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Name: Williams, Aaron
Current Position: Former Director

Aaron S. Williams, the eighteenth Director of the Peace Corps and only the fourth to have served as a Peace Corps Volunteer, was sworn in on August 25, 2009, and served until he announced his resignation on August 21, 2012. Williams took over an agency in considerable flux. On the one hand, Williams’ predecessor, Ron Tschetter, was criticized by Democrats and Republicans alike for politicizing the Corps. On the other hand, during the first half of fiscal year 2009 young Americans, perhaps responding to President Obama’s call for service, applied for Peace Corps service at a 12 percent greater rate over the same period last year.  At present, there 7,500 Peace Corps volunteers and more than 200,000 returned volunteers.

Born in Chicago, Williams grew up in a modest home on the south side of Chicago. He earned a B.S. in Geography and Education from Chicago State University, and started his career teaching high school in Chicago. Inspired by President Kennedy’s call to service, he discussed the Peace Corps with a fellow Chicago State alum who had volunteered for the Peace Corps in Jamaica, and decided to join himself. Williams served as a Peace Corps Volunteer in the Dominican Republic from 1967 to 1970, first in a training program for rural school teachers in the small town of Monte Plata, and extended his service for a third year to work as a professor of teaching methods at the Universidad Católica Madre y Maestra in Santiago. Upon returning to the US, he stayed with the Peace Corps as Coordinator of Minority Recruitment and Project Evaluation Officer in Chicago in 1970 and 1971.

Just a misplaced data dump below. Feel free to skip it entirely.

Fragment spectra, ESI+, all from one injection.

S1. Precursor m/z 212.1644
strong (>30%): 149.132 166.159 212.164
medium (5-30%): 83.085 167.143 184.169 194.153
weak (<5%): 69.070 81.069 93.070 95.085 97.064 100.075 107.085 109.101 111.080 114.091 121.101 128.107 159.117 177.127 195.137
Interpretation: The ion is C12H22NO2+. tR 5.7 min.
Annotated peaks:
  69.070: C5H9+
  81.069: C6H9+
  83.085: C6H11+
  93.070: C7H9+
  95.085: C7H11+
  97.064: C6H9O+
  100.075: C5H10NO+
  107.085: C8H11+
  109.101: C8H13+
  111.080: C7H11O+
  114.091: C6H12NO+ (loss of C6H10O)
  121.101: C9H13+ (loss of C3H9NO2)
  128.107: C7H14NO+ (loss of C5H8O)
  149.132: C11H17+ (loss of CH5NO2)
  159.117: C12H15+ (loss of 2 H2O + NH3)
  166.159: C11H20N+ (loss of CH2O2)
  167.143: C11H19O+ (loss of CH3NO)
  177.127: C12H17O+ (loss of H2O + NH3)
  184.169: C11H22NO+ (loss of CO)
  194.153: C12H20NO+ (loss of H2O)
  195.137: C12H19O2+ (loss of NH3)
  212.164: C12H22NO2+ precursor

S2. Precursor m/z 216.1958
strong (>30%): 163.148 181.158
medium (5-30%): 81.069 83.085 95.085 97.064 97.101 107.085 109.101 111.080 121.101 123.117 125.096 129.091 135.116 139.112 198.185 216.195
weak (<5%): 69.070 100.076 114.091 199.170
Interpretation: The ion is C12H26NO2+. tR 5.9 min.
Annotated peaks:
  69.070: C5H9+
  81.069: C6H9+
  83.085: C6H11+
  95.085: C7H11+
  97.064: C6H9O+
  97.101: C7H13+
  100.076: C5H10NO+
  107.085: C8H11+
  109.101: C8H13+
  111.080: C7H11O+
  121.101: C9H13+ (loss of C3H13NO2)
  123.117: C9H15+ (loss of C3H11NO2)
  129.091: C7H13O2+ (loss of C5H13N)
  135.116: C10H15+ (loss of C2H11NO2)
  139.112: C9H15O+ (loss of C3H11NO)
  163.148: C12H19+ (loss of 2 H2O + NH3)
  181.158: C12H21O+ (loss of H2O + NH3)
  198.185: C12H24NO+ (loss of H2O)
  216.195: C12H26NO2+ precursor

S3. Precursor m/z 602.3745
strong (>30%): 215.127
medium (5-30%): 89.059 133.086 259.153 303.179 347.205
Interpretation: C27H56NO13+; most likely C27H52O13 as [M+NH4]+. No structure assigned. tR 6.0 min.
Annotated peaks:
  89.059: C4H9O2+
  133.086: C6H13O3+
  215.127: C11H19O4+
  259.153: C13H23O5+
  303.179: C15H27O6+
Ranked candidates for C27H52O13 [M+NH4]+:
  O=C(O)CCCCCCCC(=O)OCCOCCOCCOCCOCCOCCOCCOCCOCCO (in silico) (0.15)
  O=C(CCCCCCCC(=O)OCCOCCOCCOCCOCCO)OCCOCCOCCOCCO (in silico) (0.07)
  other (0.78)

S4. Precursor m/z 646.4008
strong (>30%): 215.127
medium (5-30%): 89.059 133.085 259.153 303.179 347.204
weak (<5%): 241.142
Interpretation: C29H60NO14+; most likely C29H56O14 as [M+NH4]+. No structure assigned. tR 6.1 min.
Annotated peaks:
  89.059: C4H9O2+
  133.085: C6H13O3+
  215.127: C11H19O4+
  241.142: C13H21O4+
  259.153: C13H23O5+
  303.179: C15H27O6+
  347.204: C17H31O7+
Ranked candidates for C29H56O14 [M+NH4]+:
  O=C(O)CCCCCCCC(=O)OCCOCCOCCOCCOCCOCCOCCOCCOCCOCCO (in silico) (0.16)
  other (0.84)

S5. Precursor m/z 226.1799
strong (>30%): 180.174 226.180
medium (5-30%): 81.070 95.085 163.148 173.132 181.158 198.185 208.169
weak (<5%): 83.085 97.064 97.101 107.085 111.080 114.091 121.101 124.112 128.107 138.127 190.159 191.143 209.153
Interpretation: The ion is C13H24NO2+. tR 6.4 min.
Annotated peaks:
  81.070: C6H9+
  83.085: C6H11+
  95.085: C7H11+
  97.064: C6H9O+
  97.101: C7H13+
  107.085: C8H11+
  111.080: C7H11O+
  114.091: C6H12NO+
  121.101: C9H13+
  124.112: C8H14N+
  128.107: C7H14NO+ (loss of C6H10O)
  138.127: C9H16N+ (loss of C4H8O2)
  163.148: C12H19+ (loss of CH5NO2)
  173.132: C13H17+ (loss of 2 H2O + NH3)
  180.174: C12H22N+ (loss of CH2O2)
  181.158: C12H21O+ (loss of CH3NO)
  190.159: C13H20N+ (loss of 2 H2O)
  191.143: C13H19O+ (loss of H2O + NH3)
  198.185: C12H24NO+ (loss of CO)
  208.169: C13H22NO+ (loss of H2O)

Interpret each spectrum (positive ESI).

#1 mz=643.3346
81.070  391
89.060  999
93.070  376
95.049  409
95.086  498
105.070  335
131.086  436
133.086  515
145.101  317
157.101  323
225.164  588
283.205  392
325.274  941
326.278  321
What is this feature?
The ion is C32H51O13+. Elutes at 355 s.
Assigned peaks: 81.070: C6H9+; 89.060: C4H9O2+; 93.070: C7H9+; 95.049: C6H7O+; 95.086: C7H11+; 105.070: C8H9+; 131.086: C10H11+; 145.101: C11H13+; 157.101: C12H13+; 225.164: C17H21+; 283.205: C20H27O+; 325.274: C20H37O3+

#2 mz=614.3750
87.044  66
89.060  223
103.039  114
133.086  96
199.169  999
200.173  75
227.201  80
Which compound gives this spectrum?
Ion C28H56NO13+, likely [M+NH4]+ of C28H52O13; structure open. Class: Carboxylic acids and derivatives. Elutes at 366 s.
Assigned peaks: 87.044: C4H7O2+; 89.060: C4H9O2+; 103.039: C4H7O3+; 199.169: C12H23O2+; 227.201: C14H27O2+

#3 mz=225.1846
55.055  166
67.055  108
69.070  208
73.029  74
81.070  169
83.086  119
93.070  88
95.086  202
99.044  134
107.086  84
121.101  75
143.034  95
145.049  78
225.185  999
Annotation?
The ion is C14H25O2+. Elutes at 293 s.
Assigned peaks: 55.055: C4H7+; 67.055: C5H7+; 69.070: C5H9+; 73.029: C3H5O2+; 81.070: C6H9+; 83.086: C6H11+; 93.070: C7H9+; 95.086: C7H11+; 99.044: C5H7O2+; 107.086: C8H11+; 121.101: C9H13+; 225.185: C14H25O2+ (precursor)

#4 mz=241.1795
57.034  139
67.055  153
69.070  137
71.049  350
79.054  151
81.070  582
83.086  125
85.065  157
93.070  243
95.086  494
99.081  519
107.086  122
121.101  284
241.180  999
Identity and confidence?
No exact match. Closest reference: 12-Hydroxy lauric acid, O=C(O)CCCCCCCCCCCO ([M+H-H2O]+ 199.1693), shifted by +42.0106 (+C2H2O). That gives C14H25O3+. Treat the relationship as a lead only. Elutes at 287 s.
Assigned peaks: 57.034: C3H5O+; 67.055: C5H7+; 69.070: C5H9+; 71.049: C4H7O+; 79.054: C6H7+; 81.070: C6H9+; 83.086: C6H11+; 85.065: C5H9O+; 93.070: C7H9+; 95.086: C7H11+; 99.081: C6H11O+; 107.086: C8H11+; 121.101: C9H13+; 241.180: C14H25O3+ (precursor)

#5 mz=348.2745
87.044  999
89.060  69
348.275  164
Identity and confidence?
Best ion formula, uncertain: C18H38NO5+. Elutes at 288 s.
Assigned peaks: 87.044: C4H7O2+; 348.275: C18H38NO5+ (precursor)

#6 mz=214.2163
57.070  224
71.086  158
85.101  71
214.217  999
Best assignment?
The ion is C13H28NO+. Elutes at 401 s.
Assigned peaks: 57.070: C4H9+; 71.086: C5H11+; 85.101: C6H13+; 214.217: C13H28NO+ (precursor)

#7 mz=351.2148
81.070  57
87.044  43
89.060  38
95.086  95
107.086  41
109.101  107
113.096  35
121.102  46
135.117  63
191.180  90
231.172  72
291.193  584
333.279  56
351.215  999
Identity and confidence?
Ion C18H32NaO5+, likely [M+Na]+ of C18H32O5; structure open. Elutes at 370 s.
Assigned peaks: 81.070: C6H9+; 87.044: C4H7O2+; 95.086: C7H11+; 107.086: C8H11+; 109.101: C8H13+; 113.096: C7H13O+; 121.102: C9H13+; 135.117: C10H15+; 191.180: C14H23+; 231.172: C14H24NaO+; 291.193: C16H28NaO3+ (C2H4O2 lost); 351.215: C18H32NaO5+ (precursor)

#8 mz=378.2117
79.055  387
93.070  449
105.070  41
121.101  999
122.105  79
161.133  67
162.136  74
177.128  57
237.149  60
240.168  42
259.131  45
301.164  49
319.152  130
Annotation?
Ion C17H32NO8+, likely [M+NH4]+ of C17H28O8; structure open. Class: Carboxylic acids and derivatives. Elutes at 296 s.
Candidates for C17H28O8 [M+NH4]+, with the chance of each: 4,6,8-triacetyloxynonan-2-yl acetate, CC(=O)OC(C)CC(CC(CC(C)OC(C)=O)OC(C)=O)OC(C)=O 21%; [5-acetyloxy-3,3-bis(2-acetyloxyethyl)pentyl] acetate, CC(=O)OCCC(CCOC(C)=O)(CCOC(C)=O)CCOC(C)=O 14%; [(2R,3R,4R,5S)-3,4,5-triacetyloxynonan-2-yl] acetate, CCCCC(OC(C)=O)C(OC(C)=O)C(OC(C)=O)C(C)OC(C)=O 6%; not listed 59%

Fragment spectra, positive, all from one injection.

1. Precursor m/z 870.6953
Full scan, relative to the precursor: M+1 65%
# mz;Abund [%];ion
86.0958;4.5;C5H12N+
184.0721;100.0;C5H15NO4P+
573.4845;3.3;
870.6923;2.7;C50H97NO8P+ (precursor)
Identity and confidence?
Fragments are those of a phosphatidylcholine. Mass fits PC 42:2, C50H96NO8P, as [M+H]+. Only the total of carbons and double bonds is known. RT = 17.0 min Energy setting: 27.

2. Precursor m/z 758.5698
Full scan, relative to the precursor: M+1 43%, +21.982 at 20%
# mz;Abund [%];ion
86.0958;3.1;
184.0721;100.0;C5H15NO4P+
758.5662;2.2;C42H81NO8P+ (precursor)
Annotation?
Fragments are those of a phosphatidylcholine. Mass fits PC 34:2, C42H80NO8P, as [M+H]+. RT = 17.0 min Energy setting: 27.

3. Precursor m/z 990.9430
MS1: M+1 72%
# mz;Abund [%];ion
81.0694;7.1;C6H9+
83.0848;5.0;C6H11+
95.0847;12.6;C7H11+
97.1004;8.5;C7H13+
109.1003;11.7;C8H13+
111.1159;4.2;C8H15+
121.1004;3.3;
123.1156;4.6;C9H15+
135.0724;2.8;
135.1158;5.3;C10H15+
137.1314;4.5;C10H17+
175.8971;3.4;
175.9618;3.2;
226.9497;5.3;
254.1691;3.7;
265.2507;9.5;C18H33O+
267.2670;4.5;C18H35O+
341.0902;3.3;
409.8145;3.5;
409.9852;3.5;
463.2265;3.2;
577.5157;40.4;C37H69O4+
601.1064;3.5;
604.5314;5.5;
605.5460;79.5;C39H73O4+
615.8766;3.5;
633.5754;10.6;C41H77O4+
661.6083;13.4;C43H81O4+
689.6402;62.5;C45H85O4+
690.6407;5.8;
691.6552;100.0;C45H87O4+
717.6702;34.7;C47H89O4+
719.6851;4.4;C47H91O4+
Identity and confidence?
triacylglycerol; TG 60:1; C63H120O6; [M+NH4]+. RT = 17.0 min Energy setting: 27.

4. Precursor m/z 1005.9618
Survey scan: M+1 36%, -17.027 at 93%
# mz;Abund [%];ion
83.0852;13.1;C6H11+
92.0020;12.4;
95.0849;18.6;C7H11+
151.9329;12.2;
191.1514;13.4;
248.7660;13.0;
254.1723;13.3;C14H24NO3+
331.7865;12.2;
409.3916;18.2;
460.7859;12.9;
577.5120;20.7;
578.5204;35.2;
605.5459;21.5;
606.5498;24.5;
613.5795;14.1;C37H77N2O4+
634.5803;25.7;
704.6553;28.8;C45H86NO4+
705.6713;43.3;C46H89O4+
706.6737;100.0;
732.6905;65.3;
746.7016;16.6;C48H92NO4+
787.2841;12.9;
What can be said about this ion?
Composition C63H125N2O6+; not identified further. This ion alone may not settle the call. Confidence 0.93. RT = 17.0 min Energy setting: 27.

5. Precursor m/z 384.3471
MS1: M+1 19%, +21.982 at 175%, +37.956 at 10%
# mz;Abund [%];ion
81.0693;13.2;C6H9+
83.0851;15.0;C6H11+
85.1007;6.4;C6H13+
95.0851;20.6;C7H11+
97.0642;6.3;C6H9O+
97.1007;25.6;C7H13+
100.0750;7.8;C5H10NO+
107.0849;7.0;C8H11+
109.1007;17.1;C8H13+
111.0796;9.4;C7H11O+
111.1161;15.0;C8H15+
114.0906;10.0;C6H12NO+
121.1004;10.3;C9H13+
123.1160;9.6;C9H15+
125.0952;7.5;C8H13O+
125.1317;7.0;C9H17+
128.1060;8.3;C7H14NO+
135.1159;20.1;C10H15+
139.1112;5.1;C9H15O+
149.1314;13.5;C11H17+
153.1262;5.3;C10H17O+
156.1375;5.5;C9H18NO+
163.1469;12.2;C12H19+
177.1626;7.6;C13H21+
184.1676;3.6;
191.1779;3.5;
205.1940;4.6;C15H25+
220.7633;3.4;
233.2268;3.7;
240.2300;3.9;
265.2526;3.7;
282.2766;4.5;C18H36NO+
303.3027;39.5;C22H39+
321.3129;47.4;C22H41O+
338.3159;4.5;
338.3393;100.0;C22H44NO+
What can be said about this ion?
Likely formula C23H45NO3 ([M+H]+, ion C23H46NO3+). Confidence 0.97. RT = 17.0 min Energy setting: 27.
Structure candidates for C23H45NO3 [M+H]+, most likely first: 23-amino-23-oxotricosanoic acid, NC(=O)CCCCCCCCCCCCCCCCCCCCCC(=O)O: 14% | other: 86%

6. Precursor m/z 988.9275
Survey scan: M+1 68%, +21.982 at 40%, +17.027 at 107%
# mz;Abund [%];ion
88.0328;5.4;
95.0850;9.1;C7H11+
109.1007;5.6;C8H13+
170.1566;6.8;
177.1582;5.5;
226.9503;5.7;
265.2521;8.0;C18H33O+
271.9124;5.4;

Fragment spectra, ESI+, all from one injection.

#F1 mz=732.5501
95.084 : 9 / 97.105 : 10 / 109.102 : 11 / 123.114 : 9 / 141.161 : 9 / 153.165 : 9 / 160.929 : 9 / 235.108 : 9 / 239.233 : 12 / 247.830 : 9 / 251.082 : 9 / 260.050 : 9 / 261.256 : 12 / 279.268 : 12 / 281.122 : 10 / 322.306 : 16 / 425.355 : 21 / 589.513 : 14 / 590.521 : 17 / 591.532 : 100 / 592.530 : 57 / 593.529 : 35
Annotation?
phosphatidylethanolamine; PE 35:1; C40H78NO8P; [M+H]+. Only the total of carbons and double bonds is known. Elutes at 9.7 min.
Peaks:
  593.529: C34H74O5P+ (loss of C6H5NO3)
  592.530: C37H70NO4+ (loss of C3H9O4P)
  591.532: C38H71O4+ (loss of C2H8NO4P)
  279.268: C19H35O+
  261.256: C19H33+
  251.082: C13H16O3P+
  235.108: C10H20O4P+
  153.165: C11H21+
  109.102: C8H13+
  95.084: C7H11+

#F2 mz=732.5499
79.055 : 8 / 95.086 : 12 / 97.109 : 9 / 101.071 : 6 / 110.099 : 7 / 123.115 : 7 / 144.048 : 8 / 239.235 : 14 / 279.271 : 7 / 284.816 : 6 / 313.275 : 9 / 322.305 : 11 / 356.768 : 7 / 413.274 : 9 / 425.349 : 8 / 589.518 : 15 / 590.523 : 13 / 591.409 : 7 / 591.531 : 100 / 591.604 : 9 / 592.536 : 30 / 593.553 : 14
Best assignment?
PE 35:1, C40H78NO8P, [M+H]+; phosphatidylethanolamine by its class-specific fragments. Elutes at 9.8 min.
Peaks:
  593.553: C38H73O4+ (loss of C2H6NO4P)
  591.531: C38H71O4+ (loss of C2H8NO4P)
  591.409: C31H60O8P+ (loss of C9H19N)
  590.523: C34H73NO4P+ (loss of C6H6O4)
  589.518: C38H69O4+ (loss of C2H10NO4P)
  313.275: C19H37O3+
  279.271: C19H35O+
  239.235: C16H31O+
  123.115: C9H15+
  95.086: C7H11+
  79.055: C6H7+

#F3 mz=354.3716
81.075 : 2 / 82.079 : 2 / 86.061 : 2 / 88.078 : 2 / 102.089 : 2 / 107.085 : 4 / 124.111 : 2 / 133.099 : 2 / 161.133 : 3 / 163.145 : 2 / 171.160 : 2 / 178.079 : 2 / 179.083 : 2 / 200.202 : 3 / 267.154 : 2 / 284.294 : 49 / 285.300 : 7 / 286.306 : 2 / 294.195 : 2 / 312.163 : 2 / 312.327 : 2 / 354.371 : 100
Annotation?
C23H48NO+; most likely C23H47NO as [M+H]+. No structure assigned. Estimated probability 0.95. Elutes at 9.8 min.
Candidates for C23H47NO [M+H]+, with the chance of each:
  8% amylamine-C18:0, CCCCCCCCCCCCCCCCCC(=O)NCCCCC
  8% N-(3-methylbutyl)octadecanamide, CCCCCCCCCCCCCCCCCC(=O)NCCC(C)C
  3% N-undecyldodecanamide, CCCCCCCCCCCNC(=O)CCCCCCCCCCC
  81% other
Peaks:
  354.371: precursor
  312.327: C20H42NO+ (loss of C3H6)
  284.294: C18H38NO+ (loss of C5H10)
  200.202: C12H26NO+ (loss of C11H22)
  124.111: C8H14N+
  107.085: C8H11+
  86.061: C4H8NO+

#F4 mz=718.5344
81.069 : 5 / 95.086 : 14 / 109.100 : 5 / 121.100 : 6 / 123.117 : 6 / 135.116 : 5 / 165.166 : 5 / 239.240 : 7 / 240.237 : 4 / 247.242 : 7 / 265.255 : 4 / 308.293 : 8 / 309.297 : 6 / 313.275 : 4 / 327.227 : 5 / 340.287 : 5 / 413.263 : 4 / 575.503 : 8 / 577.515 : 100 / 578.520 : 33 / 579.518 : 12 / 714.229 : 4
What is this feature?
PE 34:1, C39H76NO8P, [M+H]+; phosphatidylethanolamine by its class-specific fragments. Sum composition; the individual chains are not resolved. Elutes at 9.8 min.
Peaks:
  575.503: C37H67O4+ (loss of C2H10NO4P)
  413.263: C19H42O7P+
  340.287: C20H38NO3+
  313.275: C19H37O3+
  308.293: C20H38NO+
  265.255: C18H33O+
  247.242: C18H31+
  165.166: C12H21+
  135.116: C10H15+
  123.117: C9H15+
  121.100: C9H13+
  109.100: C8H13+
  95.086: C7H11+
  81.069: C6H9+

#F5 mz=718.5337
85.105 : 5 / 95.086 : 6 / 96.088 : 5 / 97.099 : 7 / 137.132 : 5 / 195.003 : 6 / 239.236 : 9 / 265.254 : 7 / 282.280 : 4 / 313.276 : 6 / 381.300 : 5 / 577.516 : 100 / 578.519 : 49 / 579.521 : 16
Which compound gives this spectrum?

Williams left the Peace Corps to earn an MBA, with an emphasis on international business and marketing, from the University of Wisconsin in 1973. He then worked five years in the corporate sector, first two years at International Multifoods, and then three years at General Mills. He left General Mills in 1978, starting a twenty-two-year career as a Foreign Service officer with USAID, where he designed and managed assistance programs in Latin America, Africa, Asia and the Middle East, including long-term assignments in Honduras, Haiti, Costa Rica, and Barbados and the Eastern Caribbean islands region. Probably the apex of his AID career came as Mission Director in South Africa, where Williams led a billion dollar foreign assistance program during President Nelson Mandela’s historic presidency. Shortly thereafter, in 2000, Williams left USAID to become Executive Vice President at the International Youth Foundation (IYF), a transnational nonprofit that focuses on leveraging corporate donations to assist young people in the developing world. In December 2003, partly to reduce his heavy travel load, William left IYF to become a Vice President for International Business Development with RTI International, a nonprofit research corporation that depends on USAID contracts for about one-third of its revenues. Williams was still with RTI when President Obama nominated him to be Director of the Peace Corps. 
Williams is a member of the Council on Foreign Relations, and has served on the Advisory Board of the Ron Brown Scholar Program, and the boards of CARE, the National Peace Corps Association, the Institute for Sustainable Communities, and the Pan American Development Foundation
Williams is fluent in Spanish and can speak French.  He met his wife Rosa, a Dominican high school science teacher studying medicine, during his service as a volunteer in the Dominican Republic. The couple has two sons, Michael and Steven. A Democrat, Williams contributed $7,250 to Democratic causes and candidates between 2004 and 2008, including $4,600 to the presidential campaign of President Obama. He also served on the Obama-Biden transition team.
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